From: Government Accountability Office
Posted: Friday, September 20, 2013
GAO-13-676, Sep 11, 2013
What GAO Found
The National Oceanic and Atmospheric Administration (NOAA) has made noteworthy progress on the Joint Polar Satellite System (JPSS) program by delivering data from its first satellite--the Suomi National Polar-orbiting Partnership (S-NPP)--to weather forecasters, completing significant instrument development for the next satellite (called JPSS-1), and reducing the program's life cycle cost estimate from $12.9 billion to $11.3 billion by refocusing on weather products. However, key challenges remain. Specifically, S-NPP has not yet achieved full operational capability because the program is behind schedule in validating the readiness of satellite products. Also, the program does not track whether key users are using its products or if the products meet the users' needs. In addition, issues with the JPSS ground system schedules have delayed the delivery of key system capabilities. Until the program addresses these challenges, it may continue to experience delays in delivering actionable S-NPP data to system users and in meeting JPSS-1 development schedules.
A program's success depends in part on having an integrated master schedule that defines when and how long work will occur and how activities are related to each other; however, the JPSS program office does not yet have a complete integrated master schedule and weaknesses exist in component schedules. Specifically, the program established an integrated master schedule in June 2013 and is reporting a 70 percent confidence level in the JPSS-1 launch date. However, about one-third of the program schedule is missing information needed to establish the sequence in which activities occur. In addition, selected component schedules supporting the JPSS-1 satellite have weaknesses including schedule constraints that have not been justified. Until the program completes its integrated schedule and addresses weaknesses in component schedules, it will lack the information needed to effectively monitor development progress and have less assurance of meeting the planned JPSS-1 launch date.
While NOAA developed a mitigation plan to address a potential 14 to 18 month gap in afternoon polar satellite data in October 2012 and subsequently identified additional alternatives for addressing potential gaps, it has not yet established a comprehensive contingency plan. Specifically, NOAA has not yet revised its mitigation plan to include the new alternatives, and the plan lacks several key elements, such as triggers for when to take key actions and detailed procedures for implementing them. Until NOAA establishes a comprehensive plan, it may not be sufficiently prepared to mitigate anticipated gaps in polar satellite coverage.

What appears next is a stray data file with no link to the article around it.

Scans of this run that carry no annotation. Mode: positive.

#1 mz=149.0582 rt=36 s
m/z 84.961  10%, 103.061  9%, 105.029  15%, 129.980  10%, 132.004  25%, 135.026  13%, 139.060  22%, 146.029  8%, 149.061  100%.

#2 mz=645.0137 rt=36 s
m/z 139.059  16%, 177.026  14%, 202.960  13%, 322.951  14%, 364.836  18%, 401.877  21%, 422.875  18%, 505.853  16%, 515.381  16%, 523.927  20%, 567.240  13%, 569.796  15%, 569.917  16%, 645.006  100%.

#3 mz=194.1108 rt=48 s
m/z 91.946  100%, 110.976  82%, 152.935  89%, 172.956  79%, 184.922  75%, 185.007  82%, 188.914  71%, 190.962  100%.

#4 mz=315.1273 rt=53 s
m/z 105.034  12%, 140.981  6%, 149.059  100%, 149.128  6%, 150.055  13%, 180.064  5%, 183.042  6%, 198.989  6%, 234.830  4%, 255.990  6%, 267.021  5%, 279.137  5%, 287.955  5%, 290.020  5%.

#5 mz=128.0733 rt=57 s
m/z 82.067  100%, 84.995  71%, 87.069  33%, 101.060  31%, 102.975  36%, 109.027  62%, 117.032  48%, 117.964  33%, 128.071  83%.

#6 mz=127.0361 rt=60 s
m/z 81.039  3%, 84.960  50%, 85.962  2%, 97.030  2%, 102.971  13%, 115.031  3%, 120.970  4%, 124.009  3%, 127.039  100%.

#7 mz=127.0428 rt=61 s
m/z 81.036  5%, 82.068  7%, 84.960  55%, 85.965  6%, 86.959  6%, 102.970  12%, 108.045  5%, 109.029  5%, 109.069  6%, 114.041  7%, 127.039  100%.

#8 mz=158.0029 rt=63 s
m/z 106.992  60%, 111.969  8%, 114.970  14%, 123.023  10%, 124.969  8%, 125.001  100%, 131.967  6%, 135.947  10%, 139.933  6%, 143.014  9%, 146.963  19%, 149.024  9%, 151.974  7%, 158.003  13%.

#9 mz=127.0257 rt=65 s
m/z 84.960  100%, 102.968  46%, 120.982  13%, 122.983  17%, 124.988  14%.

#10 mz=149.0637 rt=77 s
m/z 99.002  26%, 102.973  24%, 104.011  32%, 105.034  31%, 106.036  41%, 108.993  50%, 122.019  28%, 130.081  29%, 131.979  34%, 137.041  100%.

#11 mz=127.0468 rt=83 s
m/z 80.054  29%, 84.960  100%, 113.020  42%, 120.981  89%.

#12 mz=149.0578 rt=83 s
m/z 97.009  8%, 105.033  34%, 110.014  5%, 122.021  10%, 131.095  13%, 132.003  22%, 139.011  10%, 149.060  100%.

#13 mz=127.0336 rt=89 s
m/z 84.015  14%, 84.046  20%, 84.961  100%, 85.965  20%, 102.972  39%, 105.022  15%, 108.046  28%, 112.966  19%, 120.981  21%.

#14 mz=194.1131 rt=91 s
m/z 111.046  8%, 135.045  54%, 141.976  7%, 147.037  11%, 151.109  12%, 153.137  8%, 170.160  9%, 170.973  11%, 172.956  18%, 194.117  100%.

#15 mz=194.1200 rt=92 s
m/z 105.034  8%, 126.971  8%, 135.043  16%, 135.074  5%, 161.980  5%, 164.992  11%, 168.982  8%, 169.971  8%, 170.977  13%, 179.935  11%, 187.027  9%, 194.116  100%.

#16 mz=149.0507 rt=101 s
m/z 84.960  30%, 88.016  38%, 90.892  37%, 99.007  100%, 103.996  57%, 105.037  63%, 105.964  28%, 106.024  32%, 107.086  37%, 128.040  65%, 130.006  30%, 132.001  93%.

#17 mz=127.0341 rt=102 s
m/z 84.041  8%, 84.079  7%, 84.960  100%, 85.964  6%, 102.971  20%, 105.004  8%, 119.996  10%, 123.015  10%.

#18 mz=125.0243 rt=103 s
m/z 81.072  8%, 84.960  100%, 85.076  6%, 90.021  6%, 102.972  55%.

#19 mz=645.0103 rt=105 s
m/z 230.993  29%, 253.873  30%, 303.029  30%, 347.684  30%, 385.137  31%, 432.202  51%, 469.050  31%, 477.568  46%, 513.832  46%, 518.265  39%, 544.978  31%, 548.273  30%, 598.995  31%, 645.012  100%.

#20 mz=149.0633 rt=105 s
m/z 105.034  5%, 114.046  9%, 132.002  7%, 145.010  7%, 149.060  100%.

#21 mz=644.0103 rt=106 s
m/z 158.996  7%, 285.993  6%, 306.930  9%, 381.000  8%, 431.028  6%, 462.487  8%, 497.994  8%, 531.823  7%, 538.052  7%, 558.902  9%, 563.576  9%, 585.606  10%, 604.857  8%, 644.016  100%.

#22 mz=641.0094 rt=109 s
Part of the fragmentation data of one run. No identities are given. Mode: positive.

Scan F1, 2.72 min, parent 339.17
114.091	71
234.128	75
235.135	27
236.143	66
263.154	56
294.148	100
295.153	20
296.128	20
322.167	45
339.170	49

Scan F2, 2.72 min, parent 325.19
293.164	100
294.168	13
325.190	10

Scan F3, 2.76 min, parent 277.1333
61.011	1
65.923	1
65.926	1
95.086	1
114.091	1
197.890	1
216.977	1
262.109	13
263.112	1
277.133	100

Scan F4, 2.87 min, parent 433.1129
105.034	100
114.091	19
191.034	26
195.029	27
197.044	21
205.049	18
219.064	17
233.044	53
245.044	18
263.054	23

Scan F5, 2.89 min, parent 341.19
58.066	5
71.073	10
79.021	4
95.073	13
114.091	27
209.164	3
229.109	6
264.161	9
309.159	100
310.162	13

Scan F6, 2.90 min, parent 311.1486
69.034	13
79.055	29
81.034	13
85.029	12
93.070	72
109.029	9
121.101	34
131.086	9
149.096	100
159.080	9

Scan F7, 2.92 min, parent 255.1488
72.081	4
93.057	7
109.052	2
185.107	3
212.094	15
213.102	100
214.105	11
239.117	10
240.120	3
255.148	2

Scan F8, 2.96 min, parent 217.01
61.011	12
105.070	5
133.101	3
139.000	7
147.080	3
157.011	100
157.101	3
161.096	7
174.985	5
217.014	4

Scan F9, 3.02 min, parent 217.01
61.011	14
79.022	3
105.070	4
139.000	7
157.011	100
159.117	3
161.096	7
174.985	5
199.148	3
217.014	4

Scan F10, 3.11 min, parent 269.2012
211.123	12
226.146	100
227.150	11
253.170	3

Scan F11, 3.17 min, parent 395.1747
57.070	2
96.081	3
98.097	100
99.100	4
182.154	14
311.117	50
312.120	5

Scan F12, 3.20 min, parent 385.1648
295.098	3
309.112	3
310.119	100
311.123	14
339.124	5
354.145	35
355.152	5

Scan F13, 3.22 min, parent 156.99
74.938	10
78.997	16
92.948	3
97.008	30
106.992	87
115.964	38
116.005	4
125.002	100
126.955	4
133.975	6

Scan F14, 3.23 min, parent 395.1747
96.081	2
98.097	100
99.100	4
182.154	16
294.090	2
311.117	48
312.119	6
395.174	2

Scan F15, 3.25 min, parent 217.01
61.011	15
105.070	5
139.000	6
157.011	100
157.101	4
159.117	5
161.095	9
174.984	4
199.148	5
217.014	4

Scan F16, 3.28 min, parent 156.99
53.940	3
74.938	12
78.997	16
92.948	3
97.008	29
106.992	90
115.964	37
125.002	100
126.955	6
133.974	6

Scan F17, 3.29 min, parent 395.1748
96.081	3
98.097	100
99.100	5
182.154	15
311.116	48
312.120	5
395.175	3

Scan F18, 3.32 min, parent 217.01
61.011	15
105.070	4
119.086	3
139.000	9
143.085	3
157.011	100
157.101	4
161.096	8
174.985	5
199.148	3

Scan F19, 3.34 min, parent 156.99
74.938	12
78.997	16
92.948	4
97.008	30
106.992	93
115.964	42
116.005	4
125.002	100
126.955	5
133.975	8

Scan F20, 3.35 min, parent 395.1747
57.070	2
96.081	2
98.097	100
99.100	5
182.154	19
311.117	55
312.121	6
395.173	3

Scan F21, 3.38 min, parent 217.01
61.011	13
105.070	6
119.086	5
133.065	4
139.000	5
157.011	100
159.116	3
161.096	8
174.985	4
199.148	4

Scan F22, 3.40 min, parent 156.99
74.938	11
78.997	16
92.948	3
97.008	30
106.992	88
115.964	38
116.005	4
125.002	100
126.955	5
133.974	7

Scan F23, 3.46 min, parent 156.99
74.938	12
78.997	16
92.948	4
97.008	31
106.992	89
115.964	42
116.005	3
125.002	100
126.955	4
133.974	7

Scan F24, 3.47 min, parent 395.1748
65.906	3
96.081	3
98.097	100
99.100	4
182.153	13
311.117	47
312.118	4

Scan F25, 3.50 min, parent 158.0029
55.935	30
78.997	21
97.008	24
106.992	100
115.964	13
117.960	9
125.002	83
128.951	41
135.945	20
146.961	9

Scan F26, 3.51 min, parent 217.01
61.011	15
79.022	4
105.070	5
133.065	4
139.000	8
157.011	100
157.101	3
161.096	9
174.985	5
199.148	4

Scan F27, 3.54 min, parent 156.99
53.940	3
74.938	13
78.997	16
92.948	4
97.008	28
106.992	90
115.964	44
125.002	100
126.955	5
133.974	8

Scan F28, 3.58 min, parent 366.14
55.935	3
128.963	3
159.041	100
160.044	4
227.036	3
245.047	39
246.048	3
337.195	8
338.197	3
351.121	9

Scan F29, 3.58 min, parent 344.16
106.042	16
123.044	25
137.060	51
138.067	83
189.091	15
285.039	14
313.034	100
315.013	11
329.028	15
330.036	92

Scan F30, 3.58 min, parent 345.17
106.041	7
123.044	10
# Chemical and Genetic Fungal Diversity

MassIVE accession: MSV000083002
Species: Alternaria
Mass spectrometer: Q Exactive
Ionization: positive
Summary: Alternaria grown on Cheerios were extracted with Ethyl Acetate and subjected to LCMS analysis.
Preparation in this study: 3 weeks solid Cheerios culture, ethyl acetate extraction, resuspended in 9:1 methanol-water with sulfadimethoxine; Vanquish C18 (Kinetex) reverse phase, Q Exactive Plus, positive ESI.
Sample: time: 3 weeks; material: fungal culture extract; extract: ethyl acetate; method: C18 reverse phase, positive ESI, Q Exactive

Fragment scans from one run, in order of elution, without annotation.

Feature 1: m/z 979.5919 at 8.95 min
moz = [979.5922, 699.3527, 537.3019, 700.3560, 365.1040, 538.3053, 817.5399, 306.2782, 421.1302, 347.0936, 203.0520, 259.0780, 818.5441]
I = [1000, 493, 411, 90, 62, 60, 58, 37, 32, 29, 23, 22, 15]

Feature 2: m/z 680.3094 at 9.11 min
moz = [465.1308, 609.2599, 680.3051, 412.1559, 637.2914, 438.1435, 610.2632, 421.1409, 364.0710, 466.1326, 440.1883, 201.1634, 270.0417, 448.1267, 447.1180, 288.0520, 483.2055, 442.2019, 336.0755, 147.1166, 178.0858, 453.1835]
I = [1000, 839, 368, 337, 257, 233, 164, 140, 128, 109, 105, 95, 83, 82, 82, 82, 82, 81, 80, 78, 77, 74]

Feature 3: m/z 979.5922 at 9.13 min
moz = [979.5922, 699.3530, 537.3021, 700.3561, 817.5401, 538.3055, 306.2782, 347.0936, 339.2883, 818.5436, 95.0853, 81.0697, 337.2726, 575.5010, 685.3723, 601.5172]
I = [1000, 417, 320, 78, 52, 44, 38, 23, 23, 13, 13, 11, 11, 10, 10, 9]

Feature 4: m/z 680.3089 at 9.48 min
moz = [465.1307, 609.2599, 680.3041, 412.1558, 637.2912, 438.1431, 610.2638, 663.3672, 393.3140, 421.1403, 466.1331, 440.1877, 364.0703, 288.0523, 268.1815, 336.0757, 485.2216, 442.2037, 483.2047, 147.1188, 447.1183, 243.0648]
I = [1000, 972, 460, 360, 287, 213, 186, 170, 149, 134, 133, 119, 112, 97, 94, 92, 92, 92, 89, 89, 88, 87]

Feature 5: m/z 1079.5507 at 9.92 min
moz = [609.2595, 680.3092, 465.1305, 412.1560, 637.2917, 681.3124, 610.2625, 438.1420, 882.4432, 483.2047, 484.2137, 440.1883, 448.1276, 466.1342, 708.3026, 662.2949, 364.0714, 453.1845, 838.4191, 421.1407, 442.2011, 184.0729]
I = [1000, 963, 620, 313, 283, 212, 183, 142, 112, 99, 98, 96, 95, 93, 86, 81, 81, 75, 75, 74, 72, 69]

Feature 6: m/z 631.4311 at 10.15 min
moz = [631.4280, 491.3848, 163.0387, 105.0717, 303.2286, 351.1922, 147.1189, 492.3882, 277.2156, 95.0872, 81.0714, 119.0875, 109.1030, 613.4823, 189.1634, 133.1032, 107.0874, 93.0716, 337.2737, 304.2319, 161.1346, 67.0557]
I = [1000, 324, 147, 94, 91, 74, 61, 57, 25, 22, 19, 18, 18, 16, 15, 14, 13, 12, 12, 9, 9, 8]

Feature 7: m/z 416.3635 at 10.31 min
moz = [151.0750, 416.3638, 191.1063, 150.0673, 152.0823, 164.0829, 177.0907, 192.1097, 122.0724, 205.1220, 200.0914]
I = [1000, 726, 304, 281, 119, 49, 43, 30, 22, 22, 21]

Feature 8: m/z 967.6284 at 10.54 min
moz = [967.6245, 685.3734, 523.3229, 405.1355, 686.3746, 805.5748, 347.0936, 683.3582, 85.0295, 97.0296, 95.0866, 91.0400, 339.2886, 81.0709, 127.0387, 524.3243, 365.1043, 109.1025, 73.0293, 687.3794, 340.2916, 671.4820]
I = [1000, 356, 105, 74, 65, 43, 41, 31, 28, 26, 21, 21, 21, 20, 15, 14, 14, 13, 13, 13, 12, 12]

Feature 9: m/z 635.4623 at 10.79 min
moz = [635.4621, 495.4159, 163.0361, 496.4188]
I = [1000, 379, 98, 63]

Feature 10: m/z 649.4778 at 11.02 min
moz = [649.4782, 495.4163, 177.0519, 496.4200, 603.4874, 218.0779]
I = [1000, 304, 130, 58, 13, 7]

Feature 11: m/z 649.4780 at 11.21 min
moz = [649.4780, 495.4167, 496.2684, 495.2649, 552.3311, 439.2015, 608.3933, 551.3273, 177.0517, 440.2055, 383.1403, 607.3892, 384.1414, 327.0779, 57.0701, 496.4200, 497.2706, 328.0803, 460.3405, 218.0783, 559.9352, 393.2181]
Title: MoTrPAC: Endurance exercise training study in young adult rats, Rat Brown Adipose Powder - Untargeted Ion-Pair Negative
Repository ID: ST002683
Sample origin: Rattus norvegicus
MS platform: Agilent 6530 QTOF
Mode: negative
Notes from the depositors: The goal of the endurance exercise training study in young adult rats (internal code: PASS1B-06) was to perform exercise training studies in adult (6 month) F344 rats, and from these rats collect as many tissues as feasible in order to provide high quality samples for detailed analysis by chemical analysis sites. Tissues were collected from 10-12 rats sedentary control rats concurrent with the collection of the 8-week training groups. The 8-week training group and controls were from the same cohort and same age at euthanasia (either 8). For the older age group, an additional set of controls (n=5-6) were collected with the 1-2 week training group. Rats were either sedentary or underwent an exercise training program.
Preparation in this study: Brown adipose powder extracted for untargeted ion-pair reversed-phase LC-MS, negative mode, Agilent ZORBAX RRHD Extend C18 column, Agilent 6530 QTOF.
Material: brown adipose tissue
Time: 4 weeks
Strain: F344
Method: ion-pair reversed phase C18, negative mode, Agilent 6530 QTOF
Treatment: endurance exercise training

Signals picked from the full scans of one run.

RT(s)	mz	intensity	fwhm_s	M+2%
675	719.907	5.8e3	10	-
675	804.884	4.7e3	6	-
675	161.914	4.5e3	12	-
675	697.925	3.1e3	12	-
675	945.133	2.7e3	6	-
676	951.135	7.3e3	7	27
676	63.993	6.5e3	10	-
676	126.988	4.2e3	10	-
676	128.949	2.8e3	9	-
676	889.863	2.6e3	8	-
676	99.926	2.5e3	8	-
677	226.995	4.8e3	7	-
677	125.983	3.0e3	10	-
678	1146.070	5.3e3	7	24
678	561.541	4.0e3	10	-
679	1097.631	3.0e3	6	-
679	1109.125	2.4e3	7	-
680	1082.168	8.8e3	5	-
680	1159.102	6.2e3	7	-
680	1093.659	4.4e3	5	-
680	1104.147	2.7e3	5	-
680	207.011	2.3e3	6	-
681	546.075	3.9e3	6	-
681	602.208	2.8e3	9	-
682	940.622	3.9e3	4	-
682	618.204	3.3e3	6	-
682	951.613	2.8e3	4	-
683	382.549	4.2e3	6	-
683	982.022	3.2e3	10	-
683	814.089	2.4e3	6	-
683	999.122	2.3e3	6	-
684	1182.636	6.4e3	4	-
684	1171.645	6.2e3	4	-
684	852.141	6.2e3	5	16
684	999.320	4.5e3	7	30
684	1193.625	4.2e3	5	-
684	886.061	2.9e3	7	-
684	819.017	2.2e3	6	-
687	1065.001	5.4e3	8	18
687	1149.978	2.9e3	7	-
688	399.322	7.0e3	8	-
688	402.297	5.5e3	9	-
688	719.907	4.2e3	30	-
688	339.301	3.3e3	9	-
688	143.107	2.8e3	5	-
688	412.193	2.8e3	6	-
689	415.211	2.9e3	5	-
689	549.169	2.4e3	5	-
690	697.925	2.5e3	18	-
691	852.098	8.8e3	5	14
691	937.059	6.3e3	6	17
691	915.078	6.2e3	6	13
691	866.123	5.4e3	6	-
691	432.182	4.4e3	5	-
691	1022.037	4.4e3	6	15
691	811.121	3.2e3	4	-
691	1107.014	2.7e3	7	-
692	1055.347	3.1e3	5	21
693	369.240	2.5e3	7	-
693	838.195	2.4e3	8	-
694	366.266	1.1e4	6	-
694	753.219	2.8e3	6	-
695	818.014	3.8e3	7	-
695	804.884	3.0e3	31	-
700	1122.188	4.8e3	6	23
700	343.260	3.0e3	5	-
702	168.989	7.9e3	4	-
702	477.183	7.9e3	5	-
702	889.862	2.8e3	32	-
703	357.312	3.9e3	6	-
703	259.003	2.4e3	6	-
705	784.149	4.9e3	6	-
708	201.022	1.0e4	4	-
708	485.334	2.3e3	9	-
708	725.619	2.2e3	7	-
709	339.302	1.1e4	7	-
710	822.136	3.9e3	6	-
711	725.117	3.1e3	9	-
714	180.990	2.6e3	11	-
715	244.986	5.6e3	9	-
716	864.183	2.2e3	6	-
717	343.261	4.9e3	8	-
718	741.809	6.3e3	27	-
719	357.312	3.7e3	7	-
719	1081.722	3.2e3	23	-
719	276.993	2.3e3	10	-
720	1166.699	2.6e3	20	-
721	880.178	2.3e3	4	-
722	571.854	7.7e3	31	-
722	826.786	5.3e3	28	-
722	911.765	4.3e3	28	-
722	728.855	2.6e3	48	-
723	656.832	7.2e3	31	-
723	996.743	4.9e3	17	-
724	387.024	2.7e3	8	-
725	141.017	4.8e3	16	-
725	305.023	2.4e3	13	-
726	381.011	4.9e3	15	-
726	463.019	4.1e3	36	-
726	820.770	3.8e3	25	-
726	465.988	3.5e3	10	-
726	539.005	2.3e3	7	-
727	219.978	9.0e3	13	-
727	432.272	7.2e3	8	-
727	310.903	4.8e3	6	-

Why GAO Did This Study
NOAA established the JPSS program in 2010 to replace aging polar satellites and provide critical environmental data used in forecasting weather and measuring variations in climate. However, program officials anticipate a gap in satellite data between the time that the S-NPP satellite reaches the end of its life and the JPSS-1 satellite becomes operational. Given the criticality of satellite data to weather forecasts, the likelihood of a significant satellite data gap, and the potential impact of a gap on the health and safety of the U.S. population and economy, GAO added this issue to its High Risk List in 2013.
GAO was asked to review the JPSS program because of the importance of polar satellite data. GAO's objectives were to (1) evaluate NOAA's progress in sustaining the continuity of NOAA's polar-orbiting satellite system through S-NPP and JPSS satellites; (2) evaluate the quality of NOAA's program schedule; and (3) assess NOAA's plans to address potential gaps in polar satellite data. To do so, GAO analyzed program management status reports, milestone reviews, and schedule data; examined polar gap contingency plans; and interviewed agency and contractor officials.
What GAO Recommends
GAO is recommending NOAA develop a mechanism to track the usage of its satellite products, establish a complete integrated master schedule, address weaknesses in component schedules, and address shortfalls in polar satellite gap contingency plans. NOAA concurred with GAO's recommendations and identified steps it is taking to implement them.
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